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Smith and Eveland: A Comparative Look

When Rich Harden returns to the rotation on May 11th, for something between one pitch and the rest of the season, he will likely bump either Greg Smith or Dana Eveland from the rotation - and it is conceivable that at some point this season one of them could be marked for a stint in AAA.

But while it was Eveland, not Smith, who made the team out of spring training, and while overall Eveland has pitched pretty well, there are a number of reasons why I favor leaving Smith in the rotation and bumping Eveland into the "DiNardo role" (formerly known as the "Saarloos role" - which is long reliever, 6th starter, next guy sent to AAA, guy waiting for Harden to break so he can rejoin the rotation).

Going "inside the numbers," Smith has an edge that is actually substantial, in that Smith has allowed as many as 3 ER in only one of his six starts - and that was when he gave up a 3-run bomb in the first inning only to blank the Royals in the 2nd-5th innings - while Eveland has given up 3 ER or more in three of his seven starts. Another important difference: Smith has gone 6 innings or more in five of his six starts, while Eveland has failed to do so in four of his six starts - the last four prior to last night.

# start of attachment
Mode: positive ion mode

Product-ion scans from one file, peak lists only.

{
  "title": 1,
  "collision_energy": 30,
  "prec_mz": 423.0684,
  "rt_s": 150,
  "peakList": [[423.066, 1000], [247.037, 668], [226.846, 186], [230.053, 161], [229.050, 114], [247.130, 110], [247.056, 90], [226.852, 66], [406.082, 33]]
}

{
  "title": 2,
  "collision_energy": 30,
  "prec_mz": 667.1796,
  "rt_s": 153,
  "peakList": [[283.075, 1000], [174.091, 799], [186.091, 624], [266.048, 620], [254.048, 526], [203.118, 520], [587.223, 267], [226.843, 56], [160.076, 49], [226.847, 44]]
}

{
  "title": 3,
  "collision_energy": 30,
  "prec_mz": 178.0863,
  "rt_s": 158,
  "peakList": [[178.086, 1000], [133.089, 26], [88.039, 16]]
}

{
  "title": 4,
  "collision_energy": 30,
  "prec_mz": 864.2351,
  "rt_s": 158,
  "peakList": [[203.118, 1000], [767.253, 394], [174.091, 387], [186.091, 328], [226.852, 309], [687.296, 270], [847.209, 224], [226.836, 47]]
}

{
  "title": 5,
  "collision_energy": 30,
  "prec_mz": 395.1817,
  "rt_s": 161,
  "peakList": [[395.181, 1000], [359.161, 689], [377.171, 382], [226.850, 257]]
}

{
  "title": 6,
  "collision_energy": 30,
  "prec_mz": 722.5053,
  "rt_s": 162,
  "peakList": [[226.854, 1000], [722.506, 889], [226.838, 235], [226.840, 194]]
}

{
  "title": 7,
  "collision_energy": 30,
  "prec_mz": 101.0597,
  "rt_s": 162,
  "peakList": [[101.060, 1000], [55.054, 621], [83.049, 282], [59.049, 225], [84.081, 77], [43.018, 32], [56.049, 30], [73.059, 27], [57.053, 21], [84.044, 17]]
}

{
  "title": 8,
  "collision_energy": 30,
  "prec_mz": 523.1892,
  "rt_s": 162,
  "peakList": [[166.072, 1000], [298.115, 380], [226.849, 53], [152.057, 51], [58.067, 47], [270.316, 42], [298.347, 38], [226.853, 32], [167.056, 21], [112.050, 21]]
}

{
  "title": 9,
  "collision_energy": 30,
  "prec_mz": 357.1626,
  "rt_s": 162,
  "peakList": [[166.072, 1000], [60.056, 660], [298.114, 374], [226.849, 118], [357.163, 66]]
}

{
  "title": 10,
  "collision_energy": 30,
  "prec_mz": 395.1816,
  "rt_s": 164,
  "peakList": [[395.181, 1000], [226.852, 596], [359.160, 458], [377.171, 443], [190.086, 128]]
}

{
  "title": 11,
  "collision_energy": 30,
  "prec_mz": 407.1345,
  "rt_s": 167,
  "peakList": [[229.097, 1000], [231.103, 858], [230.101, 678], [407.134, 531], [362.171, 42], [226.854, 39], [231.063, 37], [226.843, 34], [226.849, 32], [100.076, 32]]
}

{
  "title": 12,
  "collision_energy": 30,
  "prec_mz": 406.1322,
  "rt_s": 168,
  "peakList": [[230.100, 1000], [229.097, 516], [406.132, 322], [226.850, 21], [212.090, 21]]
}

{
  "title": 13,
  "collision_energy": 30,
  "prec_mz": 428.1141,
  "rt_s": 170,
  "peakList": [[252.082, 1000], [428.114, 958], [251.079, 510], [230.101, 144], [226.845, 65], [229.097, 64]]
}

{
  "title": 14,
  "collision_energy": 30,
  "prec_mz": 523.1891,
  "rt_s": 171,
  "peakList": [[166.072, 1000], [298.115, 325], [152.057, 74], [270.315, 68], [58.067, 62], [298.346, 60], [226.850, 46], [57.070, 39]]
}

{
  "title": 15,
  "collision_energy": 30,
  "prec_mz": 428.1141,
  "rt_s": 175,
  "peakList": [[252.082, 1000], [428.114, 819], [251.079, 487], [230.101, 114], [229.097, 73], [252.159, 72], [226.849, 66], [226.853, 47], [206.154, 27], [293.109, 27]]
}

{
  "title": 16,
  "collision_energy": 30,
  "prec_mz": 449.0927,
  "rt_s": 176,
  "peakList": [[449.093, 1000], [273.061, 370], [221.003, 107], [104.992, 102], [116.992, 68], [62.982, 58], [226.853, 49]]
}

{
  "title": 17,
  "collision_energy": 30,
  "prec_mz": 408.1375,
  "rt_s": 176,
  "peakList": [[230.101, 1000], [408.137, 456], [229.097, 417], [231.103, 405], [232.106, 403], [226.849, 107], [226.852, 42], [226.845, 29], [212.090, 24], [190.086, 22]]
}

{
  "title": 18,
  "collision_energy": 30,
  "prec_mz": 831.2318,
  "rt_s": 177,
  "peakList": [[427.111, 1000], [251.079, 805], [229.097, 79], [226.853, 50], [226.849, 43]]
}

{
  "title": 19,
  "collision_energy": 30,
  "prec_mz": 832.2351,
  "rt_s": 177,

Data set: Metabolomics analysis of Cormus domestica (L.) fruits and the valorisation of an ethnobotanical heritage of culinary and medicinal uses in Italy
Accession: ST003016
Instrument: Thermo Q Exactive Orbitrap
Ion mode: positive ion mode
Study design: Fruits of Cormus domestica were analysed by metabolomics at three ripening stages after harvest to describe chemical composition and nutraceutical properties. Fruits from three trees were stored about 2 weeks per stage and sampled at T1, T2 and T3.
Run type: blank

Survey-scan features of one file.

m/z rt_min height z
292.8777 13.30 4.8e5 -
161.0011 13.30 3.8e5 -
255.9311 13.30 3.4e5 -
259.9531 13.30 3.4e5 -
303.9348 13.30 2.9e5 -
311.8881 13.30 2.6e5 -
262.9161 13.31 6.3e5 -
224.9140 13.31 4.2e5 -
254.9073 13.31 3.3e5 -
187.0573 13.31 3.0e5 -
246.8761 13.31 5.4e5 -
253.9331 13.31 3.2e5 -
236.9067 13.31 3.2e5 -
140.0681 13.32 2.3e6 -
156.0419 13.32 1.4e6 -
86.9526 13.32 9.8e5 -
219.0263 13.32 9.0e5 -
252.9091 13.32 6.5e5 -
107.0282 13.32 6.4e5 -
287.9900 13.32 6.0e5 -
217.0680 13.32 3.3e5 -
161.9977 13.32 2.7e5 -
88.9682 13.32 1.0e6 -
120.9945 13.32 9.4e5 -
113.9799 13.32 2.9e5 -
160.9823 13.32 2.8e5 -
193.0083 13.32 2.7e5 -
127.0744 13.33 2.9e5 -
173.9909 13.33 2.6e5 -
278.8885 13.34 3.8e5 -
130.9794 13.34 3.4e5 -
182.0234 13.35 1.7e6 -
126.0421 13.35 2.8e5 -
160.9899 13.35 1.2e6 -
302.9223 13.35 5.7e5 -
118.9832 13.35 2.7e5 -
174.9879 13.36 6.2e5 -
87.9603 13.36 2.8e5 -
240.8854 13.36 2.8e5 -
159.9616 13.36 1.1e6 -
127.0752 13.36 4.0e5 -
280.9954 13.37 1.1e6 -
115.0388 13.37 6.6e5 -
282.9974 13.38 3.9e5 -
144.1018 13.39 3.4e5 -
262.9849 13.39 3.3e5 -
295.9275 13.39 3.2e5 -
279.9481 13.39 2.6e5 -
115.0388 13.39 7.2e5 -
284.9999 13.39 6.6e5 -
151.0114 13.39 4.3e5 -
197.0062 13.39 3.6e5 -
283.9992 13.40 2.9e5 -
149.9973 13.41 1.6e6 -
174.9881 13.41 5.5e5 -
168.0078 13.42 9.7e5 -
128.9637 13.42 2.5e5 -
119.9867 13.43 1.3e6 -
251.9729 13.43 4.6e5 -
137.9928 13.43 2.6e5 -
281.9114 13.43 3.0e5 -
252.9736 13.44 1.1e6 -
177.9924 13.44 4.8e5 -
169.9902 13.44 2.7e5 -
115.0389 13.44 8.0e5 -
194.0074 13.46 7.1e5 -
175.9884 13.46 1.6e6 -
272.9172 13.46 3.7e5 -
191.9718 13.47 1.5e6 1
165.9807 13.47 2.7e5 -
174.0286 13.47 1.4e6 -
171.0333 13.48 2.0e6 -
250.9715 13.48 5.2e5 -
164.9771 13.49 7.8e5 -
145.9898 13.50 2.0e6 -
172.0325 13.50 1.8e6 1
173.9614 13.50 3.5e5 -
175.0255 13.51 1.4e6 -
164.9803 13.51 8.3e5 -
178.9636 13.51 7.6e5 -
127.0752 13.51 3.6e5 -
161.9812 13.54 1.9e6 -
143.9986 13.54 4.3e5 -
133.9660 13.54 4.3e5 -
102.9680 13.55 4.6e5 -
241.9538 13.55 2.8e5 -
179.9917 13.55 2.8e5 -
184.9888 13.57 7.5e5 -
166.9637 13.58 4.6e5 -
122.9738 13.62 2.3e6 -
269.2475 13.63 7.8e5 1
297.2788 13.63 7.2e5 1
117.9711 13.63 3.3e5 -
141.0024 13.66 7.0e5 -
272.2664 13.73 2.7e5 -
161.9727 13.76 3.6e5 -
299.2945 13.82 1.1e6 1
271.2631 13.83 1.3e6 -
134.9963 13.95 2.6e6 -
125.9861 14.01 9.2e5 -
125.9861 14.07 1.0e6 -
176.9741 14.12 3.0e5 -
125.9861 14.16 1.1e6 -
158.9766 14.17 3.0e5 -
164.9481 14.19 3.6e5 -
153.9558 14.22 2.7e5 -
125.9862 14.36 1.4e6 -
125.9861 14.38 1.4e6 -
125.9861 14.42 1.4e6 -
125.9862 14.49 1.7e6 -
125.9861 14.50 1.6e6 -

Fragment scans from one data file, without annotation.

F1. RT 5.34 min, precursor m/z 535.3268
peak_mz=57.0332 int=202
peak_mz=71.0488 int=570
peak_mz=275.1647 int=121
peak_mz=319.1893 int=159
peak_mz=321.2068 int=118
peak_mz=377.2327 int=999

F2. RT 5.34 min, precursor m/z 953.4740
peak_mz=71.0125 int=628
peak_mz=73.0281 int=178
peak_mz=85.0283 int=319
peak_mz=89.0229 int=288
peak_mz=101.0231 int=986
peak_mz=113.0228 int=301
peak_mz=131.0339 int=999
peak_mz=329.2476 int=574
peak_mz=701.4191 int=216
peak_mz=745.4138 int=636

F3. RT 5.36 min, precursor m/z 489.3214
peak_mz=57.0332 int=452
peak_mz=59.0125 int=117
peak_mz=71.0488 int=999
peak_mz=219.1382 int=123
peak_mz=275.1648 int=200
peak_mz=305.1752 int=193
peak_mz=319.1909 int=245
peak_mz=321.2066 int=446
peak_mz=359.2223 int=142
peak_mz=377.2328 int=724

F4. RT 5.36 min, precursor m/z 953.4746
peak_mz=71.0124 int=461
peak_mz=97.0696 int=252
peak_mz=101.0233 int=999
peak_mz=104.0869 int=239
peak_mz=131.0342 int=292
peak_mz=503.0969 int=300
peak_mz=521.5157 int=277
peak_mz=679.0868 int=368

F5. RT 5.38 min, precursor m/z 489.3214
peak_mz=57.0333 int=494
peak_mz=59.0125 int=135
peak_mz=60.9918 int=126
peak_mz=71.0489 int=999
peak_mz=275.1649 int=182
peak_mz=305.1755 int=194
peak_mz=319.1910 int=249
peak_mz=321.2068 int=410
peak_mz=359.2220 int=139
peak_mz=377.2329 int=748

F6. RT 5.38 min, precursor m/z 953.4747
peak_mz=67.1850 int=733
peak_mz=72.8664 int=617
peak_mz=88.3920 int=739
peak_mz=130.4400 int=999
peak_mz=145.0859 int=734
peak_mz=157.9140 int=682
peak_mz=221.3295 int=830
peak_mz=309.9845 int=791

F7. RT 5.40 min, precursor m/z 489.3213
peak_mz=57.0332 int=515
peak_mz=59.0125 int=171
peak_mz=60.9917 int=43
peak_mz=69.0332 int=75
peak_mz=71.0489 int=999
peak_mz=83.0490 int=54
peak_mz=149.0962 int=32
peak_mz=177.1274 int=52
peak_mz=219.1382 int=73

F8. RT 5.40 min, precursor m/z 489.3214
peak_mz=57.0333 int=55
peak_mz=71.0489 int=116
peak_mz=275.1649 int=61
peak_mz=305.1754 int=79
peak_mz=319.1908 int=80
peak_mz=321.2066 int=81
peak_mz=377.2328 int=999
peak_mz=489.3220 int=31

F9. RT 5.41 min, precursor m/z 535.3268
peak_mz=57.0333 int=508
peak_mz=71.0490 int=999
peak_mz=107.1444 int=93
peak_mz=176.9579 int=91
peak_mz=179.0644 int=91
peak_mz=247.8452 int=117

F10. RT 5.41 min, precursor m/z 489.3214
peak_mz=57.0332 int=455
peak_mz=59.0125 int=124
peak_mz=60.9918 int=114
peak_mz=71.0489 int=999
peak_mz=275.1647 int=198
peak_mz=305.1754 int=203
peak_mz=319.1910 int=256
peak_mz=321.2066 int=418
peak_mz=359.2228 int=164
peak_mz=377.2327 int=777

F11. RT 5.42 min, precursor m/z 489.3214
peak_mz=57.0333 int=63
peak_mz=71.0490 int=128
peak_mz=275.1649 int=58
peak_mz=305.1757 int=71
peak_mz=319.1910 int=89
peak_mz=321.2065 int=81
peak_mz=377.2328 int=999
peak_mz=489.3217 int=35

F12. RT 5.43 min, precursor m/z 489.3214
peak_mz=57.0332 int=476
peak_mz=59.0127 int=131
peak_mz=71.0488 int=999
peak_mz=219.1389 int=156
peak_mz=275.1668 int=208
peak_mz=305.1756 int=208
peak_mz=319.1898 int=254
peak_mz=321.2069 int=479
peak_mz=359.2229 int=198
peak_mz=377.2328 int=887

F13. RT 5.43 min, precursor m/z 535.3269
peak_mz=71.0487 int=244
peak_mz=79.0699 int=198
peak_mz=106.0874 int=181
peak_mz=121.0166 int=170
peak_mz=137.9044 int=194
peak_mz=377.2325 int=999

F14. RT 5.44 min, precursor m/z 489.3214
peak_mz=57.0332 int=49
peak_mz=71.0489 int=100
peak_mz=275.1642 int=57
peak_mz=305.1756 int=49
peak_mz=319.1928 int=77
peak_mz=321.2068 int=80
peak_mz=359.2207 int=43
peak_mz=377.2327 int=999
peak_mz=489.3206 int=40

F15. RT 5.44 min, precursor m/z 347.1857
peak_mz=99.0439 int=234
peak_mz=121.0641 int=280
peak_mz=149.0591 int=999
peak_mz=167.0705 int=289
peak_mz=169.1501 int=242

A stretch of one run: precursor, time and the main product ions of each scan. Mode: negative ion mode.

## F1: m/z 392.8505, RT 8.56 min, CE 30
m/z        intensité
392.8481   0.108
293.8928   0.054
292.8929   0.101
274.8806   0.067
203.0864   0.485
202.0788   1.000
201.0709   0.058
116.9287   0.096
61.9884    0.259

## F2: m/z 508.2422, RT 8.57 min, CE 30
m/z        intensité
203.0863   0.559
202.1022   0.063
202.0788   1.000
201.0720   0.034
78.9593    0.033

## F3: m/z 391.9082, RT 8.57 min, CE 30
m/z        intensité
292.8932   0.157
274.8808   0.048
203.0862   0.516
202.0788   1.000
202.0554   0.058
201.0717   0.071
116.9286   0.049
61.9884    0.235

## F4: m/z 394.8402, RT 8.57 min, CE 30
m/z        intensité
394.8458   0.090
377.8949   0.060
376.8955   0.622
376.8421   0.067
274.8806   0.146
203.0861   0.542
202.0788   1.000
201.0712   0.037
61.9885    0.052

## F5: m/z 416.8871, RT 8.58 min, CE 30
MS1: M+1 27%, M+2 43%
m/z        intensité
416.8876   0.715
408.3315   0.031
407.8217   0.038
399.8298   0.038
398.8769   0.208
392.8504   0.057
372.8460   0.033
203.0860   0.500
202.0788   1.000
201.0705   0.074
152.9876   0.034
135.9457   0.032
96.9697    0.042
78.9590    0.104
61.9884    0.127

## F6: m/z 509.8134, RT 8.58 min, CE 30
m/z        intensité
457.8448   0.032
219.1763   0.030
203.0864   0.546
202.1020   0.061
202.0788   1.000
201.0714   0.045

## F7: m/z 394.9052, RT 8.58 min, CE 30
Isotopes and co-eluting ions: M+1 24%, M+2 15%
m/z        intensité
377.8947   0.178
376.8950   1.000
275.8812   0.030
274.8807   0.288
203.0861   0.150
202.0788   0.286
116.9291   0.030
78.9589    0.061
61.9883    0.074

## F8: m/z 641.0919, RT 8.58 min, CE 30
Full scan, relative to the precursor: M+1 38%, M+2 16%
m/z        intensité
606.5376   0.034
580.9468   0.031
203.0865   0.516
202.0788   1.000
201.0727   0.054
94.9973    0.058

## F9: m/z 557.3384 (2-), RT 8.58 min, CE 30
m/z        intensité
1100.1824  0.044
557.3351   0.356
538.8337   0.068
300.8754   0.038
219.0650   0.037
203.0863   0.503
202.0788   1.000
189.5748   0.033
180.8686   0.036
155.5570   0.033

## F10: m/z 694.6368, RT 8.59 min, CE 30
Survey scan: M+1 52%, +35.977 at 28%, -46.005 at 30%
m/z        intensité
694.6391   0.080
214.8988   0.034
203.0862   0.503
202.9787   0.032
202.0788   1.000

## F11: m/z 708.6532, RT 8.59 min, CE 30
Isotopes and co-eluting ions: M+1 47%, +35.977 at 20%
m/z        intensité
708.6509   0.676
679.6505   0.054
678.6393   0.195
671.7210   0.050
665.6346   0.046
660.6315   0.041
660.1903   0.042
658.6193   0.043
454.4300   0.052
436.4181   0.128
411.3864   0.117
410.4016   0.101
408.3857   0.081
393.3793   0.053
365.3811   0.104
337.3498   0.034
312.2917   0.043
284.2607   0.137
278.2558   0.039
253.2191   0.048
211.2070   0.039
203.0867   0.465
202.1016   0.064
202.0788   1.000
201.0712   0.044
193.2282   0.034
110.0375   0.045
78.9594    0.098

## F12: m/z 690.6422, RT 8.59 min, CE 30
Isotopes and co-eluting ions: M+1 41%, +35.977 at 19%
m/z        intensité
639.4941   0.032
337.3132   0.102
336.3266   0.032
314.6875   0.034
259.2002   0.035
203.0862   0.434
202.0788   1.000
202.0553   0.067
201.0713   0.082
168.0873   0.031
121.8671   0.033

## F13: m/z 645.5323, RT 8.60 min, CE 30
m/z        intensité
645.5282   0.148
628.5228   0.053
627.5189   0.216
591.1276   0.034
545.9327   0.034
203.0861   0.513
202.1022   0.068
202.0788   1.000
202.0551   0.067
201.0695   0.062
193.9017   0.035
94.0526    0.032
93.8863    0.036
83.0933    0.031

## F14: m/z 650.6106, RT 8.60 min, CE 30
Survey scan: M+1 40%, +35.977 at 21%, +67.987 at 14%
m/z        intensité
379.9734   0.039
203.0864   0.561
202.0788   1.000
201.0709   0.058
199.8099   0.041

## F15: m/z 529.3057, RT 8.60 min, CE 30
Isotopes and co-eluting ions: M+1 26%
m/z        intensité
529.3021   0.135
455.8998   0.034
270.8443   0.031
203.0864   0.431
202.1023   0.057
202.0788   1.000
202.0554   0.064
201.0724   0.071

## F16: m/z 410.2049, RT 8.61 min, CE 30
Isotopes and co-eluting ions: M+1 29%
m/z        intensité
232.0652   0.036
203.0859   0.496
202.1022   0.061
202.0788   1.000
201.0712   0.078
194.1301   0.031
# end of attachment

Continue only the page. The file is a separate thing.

Going "outside the numbers," the differences between Smith and Eveland appear to be that Smith is already a "pitcher" - meaning he has control, command, poise, maturity, and a clear plan he can execute - while Eveland is still very much a "thrower" - meaning he has good stuff but has less of an idea of what he wants to do or how to do it efficiently or consistently.

As a result, Smith really has nothing to "work on" in the bullpen or minors, while Eveland might benefit from the extra bullpen work a long reliever can get, or from a stint in AAA. If one of them had to be optioned to AAA at some point, I would actually favor sending Eveland down even though it would use up an option year (#2), which it wouldn't with Smith (he uses up option #1 this year no matter what). Why? Because the team will still have an option on Eveland in 2009, and frankly if by 2010 he is scuffling enough that the A's want to send him down to the minors, that means he will have fallen far enough down on the A's "depth chart," probably behind Gio Gonzalez, Trevor Cahill, James Simmons, and Brett Anderson, and he will just be "the guy from the Haren trade who didn't pan out." By 2010, he needs to stick or move on.

Finally, while a sample of 6-7 starts each is small, the sample is larger than 6-7 starts. In April and May, Smith has pitched exactly as he did in the Cactus League and in his one start for Sacramento: throwing strikes, keeping hitters off balance, getting outs. In April and May, Eveland has also pitched exactly as he did in the Cactus League: Showing a good arm, putting a lot of guys on base, throwing a lot of pitches, getting out of more jams than not, and being inconsistent but promising.

Conclusion: Don't let the radar gun fool you. Eveland still has a lot to work on, while Smith just needs a lot of work - as in, every 5th day in the major leagues.